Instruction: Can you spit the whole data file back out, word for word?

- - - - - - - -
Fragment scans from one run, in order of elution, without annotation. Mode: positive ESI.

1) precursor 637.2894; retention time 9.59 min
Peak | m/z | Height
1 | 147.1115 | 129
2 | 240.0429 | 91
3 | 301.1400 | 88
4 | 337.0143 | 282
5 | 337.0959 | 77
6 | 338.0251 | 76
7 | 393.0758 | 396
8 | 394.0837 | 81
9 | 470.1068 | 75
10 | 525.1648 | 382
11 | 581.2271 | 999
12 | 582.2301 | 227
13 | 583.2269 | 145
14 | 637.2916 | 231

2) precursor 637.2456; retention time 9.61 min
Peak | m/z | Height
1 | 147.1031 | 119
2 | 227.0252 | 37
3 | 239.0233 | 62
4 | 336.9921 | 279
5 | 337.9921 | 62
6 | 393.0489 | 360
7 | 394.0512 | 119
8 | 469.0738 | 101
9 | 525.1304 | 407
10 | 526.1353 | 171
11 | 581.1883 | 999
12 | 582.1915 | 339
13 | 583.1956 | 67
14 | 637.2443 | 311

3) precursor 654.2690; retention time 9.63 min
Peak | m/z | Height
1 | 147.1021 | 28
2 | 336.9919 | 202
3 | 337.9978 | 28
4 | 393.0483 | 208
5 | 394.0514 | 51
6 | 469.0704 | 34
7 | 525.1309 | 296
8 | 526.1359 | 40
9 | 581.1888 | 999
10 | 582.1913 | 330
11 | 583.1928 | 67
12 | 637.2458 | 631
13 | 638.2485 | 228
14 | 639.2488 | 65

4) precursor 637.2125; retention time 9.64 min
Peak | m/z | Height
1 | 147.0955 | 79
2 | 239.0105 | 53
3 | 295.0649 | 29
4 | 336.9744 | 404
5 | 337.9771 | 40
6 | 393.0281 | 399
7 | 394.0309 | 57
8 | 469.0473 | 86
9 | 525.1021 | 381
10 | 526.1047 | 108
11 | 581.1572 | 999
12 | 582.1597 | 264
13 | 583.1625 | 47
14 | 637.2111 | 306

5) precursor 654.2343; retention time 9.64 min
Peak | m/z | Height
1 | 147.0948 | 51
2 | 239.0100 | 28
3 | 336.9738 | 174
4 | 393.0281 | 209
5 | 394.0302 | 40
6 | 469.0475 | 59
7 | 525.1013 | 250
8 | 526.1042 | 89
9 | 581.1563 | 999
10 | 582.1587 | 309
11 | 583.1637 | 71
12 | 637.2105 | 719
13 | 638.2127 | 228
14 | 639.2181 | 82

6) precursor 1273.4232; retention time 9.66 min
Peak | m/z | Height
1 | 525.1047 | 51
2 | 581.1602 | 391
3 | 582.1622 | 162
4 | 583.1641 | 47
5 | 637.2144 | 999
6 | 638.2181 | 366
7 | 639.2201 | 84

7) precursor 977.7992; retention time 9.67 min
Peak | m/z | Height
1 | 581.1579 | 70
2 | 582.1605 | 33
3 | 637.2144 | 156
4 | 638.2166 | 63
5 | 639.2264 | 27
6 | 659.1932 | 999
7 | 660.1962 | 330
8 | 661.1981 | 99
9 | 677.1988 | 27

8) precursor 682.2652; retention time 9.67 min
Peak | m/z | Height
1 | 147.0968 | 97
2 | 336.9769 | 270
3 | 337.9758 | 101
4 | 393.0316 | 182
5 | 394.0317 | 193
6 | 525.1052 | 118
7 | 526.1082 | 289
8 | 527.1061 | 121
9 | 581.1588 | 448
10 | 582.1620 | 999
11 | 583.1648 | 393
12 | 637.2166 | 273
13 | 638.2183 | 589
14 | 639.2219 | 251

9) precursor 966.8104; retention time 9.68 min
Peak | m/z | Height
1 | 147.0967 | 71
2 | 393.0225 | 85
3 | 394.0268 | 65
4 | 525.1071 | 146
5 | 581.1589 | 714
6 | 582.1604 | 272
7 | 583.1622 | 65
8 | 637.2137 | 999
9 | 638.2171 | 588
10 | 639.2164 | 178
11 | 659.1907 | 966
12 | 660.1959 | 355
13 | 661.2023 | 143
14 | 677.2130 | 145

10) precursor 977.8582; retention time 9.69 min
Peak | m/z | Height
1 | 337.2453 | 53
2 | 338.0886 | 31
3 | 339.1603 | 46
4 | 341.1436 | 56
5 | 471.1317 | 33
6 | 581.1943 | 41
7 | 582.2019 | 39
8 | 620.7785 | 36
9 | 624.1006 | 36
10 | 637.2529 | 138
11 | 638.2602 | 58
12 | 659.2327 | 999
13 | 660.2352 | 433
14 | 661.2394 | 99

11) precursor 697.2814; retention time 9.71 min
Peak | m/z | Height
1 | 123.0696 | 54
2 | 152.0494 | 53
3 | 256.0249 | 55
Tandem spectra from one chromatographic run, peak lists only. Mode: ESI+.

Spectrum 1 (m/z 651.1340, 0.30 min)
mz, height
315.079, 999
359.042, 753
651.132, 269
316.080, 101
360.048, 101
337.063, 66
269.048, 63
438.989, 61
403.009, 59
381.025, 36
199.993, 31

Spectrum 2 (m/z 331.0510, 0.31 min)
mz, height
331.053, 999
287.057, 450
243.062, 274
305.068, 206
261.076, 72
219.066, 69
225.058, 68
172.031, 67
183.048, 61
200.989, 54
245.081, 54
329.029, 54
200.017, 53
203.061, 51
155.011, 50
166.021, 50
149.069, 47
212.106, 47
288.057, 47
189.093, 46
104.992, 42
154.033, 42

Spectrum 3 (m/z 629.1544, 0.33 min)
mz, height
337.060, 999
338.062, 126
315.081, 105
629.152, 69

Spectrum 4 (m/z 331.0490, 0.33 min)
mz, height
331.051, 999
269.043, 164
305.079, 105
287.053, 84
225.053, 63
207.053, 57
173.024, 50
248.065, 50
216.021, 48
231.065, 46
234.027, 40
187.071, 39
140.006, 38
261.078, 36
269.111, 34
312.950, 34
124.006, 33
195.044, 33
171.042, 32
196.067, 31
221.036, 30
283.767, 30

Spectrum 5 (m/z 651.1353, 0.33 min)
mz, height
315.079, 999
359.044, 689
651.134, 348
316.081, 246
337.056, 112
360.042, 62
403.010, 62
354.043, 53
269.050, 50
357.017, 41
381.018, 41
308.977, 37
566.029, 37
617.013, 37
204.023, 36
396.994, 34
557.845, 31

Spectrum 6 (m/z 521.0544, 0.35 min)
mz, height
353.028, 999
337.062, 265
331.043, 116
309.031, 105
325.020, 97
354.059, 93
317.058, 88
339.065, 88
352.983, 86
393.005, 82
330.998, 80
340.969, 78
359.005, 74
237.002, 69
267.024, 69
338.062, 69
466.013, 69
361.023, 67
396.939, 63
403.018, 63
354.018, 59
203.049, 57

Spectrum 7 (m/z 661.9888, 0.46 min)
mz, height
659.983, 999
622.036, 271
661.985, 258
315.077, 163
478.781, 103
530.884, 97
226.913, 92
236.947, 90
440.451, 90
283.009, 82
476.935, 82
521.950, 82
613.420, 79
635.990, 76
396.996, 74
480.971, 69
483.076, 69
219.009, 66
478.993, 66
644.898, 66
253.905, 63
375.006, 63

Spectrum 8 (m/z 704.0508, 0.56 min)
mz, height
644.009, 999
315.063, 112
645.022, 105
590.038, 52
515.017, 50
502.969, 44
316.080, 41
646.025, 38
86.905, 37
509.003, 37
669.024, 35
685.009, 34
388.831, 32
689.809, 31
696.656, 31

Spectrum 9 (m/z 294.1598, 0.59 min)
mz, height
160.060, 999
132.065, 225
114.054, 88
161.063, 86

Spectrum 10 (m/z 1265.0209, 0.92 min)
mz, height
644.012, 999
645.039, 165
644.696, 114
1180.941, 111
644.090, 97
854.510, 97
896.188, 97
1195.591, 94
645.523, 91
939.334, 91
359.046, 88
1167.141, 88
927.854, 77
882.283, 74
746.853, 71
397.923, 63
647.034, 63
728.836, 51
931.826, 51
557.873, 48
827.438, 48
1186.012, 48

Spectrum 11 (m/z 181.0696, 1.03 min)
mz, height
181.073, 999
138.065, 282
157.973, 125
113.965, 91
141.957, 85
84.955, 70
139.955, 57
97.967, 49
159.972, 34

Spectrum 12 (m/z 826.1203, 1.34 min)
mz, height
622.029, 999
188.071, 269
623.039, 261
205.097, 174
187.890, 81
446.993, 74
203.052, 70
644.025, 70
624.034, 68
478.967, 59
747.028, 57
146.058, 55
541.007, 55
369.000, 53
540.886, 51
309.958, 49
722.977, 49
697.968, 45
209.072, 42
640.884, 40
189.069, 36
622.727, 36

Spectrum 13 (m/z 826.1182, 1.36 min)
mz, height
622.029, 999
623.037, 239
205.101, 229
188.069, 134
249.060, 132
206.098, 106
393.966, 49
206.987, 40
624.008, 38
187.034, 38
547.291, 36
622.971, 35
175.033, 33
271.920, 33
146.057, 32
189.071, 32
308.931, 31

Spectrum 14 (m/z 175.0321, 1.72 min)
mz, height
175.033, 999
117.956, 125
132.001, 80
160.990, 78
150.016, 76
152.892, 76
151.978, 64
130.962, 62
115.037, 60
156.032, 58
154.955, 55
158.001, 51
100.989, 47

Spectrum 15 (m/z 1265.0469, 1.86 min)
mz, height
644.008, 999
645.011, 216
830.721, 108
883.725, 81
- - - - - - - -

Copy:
Fragment scans from one run, in order of elution, without annotation. Mode: positive ESI.

1) precursor 637.2894; retention time 9.59 min
Peak | m/z | Height
1 | 147.1115 | 129
2 | 240.0429 | 91
3 | 301.1400 | 88
4 | 337.0143 | 282
5 | 337.0959 | 77
6 | 338.0251 | 76
7 | 393.0758 | 396
8 | 394.0837 | 81
9 | 470.1068 | 75
10 | 525.1648 | 382
11 | 581.2271 | 999
12 | 582.2301 | 227
13 | 583.2269 | 145
14 | 637.2916 | 231

2) precursor 637.2456; retention time 9.61 min
Peak | m/z | Height
1 | 147.1031 | 119
2 | 227.0252 | 37
3 | 239.0233 | 62
4 | 336.9921 | 279
5 | 337.9921 | 62
6 | 393.0489 | 360
7 | 394.0512 | 119
8 | 469.0738 | 101
9 | 525.1304 | 407
10 | 526.1353 | 171
11 | 581.1883 | 999
12 | 582.1915 | 339
13 | 583.1956 | 67
14 | 637.2443 | 311

3) precursor 654.2690; retention time 9.63 min
Peak | m/z | Height
1 | 147.1021 | 28
2 | 336.9919 | 202
3 | 337.9978 | 28
4 | 393.0483 | 208
5 | 394.0514 | 51
6 | 469.0704 | 34
7 | 525.1309 | 296
8 | 526.1359 | 40
9 | 581.1888 | 999
10 | 582.1913 | 330
11 | 583.1928 | 67
12 | 637.2458 | 631
13 | 638.2485 | 228
14 | 639.2488 | 65

4) precursor 637.2125; retention time 9.64 min
Peak | m/z | Height
1 | 147.0955 | 79
2 | 239.0105 | 53
3 | 295.0649 | 29
4 | 336.9744 | 404
5 | 337.9771 | 40
6 | 393.0281 | 399
7 | 394.0309 | 57
8 | 469.0473 | 86
9 | 525.1021 | 381
10 | 526.1047 | 108
11 | 581.1572 | 999
12 | 582.1597 | 264
13 | 583.1625 | 47
14 | 637.2111 | 306

5) precursor 654.2343; retention time 9.64 min
Peak | m/z | Height
1 | 147.0948 | 51
2 | 239.0100 | 28
3 | 336.9738 | 174
4 | 393.0281 | 209
5 | 394.0302 | 40
6 | 469.0475 | 59
7 | 525.1013 | 250
8 | 526.1042 | 89
9 | 581.1563 | 999
10 | 582.1587 | 309
11 | 583.1637 | 71
12 | 637.2105 | 719
13 | 638.2127 | 228
14 | 639.2181 | 82

6) precursor 1273.4232; retention time 9.66 min
Peak | m/z | Height
1 | 525.1047 | 51
2 | 581.1602 | 391
3 | 582.1622 | 162
4 | 583.1641 | 47
5 | 637.2144 | 999
6 | 638.2181 | 366
7 | 639.2201 | 84

7) precursor 977.7992; retention time 9.67 min
Peak | m/z | Height
1 | 581.1579 | 70
2 | 582.1605 | 33
3 | 637.2144 | 156
4 | 638.2166 | 63
5 | 639.2264 | 27
6 | 659.1932 | 999
7 | 660.1962 | 330
8 | 661.1981 | 99
9 | 677.1988 | 27

8) precursor 682.2652; retention time 9.67 min
Peak | m/z | Height
1 | 147.0968 | 97
2 | 336.9769 | 270
3 | 337.9758 | 101
4 | 393.0316 | 182
5 | 394.0317 | 193
6 | 525.1052 | 118
7 | 526.1082 | 289
8 | 527.1061 | 121
9 | 581.1588 | 448
10 | 582.1620 | 999
11 | 583.1648 | 393
12 | 637.2166 | 273
13 | 638.2183 | 589
14 | 639.2219 | 251

9) precursor 966.8104; retention time 9.68 min
Peak | m/z | Height
1 | 147.0967 | 71
2 | 393.0225 | 85
3 | 394.0268 | 65
4 | 525.1071 | 146
5 | 581.1589 | 714
6 | 582.1604 | 272
7 | 583.1622 | 65
8 | 637.2137 | 999
9 | 638.2171 | 588
10 | 639.2164 | 178
11 | 659.1907 | 966
12 | 660.1959 | 355
13 | 661.2023 | 143
14 | 677.2130 | 145

10) precursor 977.8582; retention time 9.69 min
Peak | m/z | Height
1 | 337.2453 | 53
2 | 338.0886 | 31
3 | 339.1603 | 46
4 | 341.1436 | 56
5 | 471.1317 | 33
6 | 581.1943 | 41
7 | 582.2019 | 39
8 | 620.7785 | 36
9 | 624.1006 | 36
10 | 637.2529 | 138
11 | 638.2602 | 58
12 | 659.2327 | 999
13 | 660.2352 | 433
14 | 661.2394 | 99

11) precursor 697.2814; retention time 9.71 min
Peak | m/z | Height
1 | 123.0696 | 54
2 | 152.0494 | 53
3 | 256.0249 | 55
Tandem spectra from one chromatographic run, peak lists only. Mode: ESI+.

Spectrum 1 (m/z 651.1340, 0.30 min)
mz, height
315.079, 999
359.042, 753
651.132, 269
316.080, 101
360.048, 101
337.063, 66
269.048, 63
438.989, 61
403.009, 59
381.025, 36
199.993, 31

Spectrum 2 (m/z 331.0510, 0.31 min)
mz, height
331.053, 999
287.057, 450
243.062, 274
305.068, 206
261.076, 72
219.066, 69
225.058, 68
172.031, 67
183.048, 61
200.989, 54
245.081, 54
329.029, 54
200.017, 53
203.061, 51
155.011, 50
166.021, 50
149.069, 47
212.106, 47
288.057, 47
189.093, 46
104.992, 42
154.033, 42

Spectrum 3 (m/z 629.1544, 0.33 min)
mz, height
337.060, 999
338.062, 126
315.081, 105
629.152, 69

Spectrum 4 (m/z 331.0490, 0.33 min)
mz, height
331.051, 999
269.043, 164
305.079, 105
287.053, 84
225.053, 63
207.053, 57
173.024, 50
248.065, 50
216.021, 48
231.065, 46
234.027, 40
187.071, 39
140.006, 38
261.078, 36
269.111, 34
312.950, 34
124.006, 33
195.044, 33
171.042, 32
196.067, 31
221.036, 30
283.767, 30

Spectrum 5 (m/z 651.1353, 0.33 min)
mz, height
315.079, 999
359.044, 689
651.134, 348
316.081, 246
337.056, 112
360.042, 62
403.010, 62
354.043, 53
269.050, 50
357.017, 41
381.018, 41
308.977, 37
566.029, 37
617.013, 37
204.023, 36
396.994, 34
557.845, 31

Spectrum 6 (m/z 521.0544, 0.35 min)
mz, height
353.028, 999
337.062, 265
331.043, 116
309.031, 105
325.020, 97
354.059, 93
317.058, 88
339.065, 88
352.983, 86
393.005, 82
330.998, 80
340.969, 78
359.005, 74
237.002, 69
267.024, 69
338.062, 69
466.013, 69
361.023, 67
396.939, 63
403.018, 63
354.018, 59
203.049, 57

Spectrum 7 (m/z 661.9888, 0.46 min)
mz, height
659.983, 999
622.036, 271
661.985, 258
315.077, 163
478.781, 103
530.884, 97
226.913, 92
236.947, 90
440.451, 90
283.009, 82
476.935, 82
521.950, 82
613.420, 79
635.990, 76
396.996, 74
480.971, 69
483.076, 69
219.009, 66
478.993, 66
644.898, 66
253.905, 63
375.006, 63

Spectrum 8 (m/z 704.0508, 0.56 min)
mz, height
644.009, 999
315.063, 112
645.022, 105
590.038, 52
515.017, 50
502.969, 44
316.080, 41
646.025, 38
86.905, 37
509.003, 37
669.024, 35
685.009, 34
388.831, 32
689.809, 31
696.656, 31

Spectrum 9 (m/z 294.1598, 0.59 min)
mz, height
160.060, 999
132.065, 225
114.054, 88
161.063, 86

Spectrum 10 (m/z 1265.0209, 0.92 min)
mz, height
644.012, 999
645.039, 165
644.696, 114
1180.941, 111
644.090, 97
854.510, 97
896.188, 97
1195.591, 94
645.523, 91
939.334, 91
359.046, 88
1167.141, 88
927.854, 77
882.283, 74
746.853, 71
397.923, 63
647.034, 63
728.836, 51
931.826, 51
557.873, 48
827.438, 48
1186.012, 48

Spectrum 11 (m/z 181.0696, 1.03 min)
mz, height
181.073, 999
138.065, 282
157.973, 125
113.965, 91
141.957, 85
84.955, 70
139.955, 57
97.967, 49
159.972, 34

Spectrum 12 (m/z 826.1203, 1.34 min)
mz, height
622.029, 999
188.071, 269
623.039, 261
205.097, 174
187.890, 81
446.993, 74
203.052, 70
644.025, 70
624.034, 68
478.967, 59
747.028, 57
146.058, 55
541.007, 55
369.000, 53
540.886, 51
309.958, 49
722.977, 49
697.968, 45
209.072, 42
640.884, 40
189.069, 36
622.727, 36

Spectrum 13 (m/z 826.1182, 1.36 min)
mz, height
622.029, 999
623.037, 239
205.101, 229
188.069, 134
249.060, 132
206.098, 106
393.966, 49
206.987, 40
624.008, 38
187.034, 38
547.291, 36
622.971, 35
175.033, 33
271.920, 33
146.057, 32
189.071, 32
308.931, 31

Spectrum 14 (m/z 175.0321, 1.72 min)
mz, height
175.033, 999
117.956, 125
132.001, 80
160.990, 78
150.016, 76
152.892, 76
151.978, 64
130.962, 62
115.037, 60
156.032, 58
154.955, 55
158.001, 51
100.989, 47

Spectrum 15 (m/z 1265.0469, 1.86 min)
mz, height
644.008, 999
645.011, 216
830.721, 108
883.725, 81